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Elements of Algebra: Translated from the French of M. Bourdon; Revised and ...
No preview available - 2017
Elements of Algebra: Translated From the French of M. Bourdon; Revised and ...
No preview available - 2015
Common terms and phrases
added addition affected algebraic applying approximate arranged becomes binomial called changing co-efficient composed consequently considered contain contrary cube root denominator denote determine difference divide dividend division entire enunciation equal evident example exponent expression extract factors figure formula four fourth fraction given gives greater greatest common divisor Hence indicated involving known least less letters logarithm manner means method monomial multiplied necessary negative observe obtain operation particular perfect perform polynomial positive preceding principle problem progression proportion proposed equation question quotient radical raise ratio reduced reference remainder REMARK represent resolve respect result rule satisfy second degree second term square root substituted subtract suppose taken tens term third tion transformation true units unity unknown quantity whence whole
Page 181 - C' then A is said to have the same ratio to B that C has to D ; or, the ratio of A to B is equal to the ratio of C to D.
Page 183 - D, we have — =— , (Art. 169) ; nj\ and by clearing the equation of fractions, we have BC=AD; that is, of four proportional quantities, the product of the two extremes is equal to the product of the two means.
Page 122 - These expressions may sometimes be simplified, upon the principle that, the square root of the product of two or more factors is equal to the product of the square roots of these factors; or, in algebraic language, V'abed . . . = i/a.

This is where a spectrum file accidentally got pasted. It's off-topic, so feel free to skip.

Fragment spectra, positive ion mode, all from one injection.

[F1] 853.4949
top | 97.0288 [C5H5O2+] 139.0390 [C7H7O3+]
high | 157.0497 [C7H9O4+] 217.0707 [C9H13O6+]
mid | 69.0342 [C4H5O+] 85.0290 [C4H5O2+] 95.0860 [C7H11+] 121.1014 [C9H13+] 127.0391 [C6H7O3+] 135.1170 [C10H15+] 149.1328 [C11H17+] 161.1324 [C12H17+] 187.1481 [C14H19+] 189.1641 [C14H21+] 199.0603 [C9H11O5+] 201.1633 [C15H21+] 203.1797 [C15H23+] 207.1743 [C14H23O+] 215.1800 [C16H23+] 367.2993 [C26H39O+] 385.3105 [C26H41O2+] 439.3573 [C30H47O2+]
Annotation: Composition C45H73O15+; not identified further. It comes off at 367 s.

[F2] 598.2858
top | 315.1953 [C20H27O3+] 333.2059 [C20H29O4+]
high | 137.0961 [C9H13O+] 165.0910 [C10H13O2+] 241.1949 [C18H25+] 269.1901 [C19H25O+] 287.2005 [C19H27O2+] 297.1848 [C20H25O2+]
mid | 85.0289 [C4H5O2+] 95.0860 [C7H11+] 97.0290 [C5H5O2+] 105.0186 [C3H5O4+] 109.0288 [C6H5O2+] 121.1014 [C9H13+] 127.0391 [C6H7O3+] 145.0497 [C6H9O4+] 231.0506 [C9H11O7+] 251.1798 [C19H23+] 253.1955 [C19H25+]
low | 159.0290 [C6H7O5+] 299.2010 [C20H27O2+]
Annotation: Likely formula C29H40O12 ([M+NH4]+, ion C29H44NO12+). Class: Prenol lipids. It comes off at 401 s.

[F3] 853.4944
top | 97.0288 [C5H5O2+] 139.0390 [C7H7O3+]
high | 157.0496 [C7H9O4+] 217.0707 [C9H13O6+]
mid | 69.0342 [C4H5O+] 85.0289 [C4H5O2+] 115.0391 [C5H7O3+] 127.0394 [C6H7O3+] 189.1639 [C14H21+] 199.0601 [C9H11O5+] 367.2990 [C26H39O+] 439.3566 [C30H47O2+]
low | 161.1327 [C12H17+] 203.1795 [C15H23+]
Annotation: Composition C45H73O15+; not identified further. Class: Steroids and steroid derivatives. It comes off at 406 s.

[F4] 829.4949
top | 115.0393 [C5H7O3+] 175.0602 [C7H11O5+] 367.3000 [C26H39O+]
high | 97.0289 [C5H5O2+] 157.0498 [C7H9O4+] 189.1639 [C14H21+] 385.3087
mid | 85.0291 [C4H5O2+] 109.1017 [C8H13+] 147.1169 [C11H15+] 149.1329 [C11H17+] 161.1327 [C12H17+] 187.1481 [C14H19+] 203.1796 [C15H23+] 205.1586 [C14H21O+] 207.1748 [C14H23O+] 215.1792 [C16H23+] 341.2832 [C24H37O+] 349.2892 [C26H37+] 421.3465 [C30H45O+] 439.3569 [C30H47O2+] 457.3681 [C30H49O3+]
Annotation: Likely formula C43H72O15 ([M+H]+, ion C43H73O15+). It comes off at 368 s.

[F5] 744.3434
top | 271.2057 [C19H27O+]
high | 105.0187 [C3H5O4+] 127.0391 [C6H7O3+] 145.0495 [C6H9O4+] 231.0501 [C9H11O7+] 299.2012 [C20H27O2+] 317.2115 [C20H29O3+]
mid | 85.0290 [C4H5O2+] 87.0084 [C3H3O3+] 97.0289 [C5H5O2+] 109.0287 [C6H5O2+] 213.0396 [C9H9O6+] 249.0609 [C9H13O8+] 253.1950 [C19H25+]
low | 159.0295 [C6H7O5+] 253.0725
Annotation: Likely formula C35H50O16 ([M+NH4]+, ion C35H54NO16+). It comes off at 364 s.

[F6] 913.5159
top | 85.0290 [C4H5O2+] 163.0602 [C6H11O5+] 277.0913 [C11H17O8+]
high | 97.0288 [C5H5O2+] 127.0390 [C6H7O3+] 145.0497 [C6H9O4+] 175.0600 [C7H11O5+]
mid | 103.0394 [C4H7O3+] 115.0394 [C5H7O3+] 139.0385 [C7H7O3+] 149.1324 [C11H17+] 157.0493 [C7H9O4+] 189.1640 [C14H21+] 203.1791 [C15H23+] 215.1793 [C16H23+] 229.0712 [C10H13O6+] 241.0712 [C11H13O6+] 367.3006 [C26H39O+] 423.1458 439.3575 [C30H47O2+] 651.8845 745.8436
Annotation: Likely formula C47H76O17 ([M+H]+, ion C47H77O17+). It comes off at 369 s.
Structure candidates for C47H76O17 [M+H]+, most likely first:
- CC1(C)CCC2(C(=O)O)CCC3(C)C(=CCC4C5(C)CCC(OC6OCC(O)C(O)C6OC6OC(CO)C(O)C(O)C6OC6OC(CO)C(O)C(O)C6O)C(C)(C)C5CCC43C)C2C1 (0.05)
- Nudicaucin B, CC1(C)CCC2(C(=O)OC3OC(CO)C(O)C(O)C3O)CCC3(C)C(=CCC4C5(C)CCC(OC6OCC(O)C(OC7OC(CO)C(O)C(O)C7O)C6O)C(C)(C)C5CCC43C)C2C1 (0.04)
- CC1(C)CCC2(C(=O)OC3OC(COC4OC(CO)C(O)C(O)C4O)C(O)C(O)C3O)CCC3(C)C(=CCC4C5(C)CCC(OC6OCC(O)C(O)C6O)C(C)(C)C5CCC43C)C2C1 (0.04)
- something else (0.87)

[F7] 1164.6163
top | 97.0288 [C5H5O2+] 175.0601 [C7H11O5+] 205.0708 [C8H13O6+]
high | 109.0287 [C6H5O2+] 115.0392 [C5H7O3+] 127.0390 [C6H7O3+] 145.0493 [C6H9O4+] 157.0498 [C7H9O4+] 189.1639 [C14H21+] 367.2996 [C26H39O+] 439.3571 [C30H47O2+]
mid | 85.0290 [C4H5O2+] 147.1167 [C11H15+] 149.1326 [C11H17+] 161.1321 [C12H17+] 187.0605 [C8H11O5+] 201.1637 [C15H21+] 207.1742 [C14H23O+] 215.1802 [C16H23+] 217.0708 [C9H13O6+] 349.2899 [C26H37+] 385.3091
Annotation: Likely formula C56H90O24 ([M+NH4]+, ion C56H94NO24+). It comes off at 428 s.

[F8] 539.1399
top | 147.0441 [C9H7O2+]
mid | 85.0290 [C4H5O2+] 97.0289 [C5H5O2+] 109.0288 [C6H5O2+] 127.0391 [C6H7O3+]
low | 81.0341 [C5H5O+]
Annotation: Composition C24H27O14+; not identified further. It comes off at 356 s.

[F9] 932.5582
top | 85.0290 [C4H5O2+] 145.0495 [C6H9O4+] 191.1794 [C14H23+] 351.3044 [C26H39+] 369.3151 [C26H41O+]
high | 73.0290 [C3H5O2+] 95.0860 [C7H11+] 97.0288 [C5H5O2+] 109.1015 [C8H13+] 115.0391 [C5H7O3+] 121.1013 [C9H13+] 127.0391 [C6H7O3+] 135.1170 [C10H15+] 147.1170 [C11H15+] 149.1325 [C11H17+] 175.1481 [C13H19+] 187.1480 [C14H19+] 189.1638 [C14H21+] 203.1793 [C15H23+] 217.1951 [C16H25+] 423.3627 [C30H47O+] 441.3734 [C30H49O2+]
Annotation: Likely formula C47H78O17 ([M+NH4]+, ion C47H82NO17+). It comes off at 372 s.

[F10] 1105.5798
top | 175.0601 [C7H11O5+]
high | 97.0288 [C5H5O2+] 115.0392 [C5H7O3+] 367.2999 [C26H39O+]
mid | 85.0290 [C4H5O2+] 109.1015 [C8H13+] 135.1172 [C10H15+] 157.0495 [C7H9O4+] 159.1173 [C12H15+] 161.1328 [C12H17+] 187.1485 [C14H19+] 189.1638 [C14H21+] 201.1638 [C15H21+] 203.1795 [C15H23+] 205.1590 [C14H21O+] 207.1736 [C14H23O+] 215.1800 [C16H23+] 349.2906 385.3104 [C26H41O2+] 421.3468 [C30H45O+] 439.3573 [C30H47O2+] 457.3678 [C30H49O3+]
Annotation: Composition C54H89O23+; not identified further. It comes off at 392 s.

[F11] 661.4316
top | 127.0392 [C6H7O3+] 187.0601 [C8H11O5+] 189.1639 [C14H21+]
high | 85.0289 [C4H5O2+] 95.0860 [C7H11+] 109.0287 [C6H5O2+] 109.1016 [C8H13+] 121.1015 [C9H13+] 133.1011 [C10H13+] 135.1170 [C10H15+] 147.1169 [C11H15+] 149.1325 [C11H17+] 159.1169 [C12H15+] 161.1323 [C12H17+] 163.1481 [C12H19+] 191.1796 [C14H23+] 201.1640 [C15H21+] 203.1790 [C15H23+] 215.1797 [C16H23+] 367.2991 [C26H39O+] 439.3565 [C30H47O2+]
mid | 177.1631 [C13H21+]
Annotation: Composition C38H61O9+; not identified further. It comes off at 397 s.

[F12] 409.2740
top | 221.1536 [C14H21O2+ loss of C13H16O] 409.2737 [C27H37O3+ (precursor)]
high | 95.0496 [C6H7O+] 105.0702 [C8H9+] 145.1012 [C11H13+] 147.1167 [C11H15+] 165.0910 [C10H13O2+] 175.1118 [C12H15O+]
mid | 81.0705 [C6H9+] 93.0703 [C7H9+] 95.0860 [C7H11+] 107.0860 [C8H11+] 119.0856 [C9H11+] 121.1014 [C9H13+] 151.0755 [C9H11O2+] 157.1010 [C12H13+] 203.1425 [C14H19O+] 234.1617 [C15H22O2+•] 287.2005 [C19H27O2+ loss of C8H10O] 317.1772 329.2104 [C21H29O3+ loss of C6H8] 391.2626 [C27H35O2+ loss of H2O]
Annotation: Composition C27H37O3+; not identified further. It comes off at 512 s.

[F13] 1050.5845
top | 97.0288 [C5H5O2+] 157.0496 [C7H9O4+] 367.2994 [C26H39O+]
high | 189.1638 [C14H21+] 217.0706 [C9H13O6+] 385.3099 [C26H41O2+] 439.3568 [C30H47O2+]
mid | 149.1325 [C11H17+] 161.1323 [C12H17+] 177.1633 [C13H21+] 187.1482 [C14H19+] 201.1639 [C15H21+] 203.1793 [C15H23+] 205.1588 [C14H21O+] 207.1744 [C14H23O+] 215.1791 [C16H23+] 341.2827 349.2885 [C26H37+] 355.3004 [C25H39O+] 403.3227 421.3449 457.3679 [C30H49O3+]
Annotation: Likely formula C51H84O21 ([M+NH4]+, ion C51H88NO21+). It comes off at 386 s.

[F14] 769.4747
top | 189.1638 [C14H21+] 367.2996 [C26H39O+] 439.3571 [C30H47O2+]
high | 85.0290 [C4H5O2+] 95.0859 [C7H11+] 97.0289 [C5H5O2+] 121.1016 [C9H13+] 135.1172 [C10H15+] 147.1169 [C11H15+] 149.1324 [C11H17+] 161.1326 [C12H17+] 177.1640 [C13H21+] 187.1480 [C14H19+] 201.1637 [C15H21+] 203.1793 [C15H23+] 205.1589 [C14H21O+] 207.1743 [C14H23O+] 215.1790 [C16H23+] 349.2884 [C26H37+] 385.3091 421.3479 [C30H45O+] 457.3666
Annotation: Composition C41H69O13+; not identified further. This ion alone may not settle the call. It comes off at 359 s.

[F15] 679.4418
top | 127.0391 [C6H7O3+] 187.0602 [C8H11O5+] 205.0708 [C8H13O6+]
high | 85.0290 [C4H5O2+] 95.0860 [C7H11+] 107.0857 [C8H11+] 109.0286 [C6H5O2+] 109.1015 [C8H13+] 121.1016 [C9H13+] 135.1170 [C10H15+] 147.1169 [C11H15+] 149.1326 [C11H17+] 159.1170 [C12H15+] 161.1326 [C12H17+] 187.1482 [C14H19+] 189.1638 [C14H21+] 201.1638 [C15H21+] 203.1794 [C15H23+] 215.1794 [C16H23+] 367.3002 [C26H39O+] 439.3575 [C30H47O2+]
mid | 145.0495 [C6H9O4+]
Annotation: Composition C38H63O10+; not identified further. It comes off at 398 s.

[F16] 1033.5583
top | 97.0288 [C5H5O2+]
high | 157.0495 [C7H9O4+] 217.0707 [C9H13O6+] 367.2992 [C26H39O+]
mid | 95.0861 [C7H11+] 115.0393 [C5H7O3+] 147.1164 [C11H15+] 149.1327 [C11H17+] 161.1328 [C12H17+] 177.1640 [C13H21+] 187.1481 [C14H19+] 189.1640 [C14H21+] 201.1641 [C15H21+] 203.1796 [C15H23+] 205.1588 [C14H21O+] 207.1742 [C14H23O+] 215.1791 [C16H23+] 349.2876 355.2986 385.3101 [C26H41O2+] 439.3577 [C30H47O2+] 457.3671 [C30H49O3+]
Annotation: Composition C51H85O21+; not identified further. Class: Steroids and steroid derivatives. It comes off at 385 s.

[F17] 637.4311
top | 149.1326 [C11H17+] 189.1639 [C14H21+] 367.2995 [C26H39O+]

Page 181 - To express that the ratio of A to B is equal to the ratio of C to D, we write the quantities thus : A : B : : C : D ; and read, A is to B as C to D.
Page 114 - ... the entire part of the root sought. For example, if it were required to extract the square root of 665, we should find 25 for the entire part of the root, and a remainder of 40, which shows that 665 is not a perfect square. But is the square of 25 the greatest perfect square contained in 665 ? that is, is 25 the entire part of the root ? To prove this, we will first show that, the difference between the squares of two consecutive numbers, is equal to twice the less number augmented by unity.
Page 28 - Multiply each term of the multiplicand by each term of the multiplier, and add the partial products.
Page 33 - The square of the sum of two quantities is equal to the square of the first, plus twice the product of the first and second, plus the square of the second.
Page 267 - The logarithm of a number is the exponent of the power to which it is necessary to raise a fixed number, in order to produce the first number.
Page 146 - B, departed from different places at the same time, and travelled towards each other. On meeting, it appeared that A had travelled 18 miles more than B ; and that A could have gone B's journey in 15| days, but B would have been 28 days in performing A's journey. How far did each travel ? Ans.
Page 90 - If A and B together can perform a piece of work in 8 days, A and c together in 9 days, and B and c in 10 days, how many days will it take each person to perform the same work alone.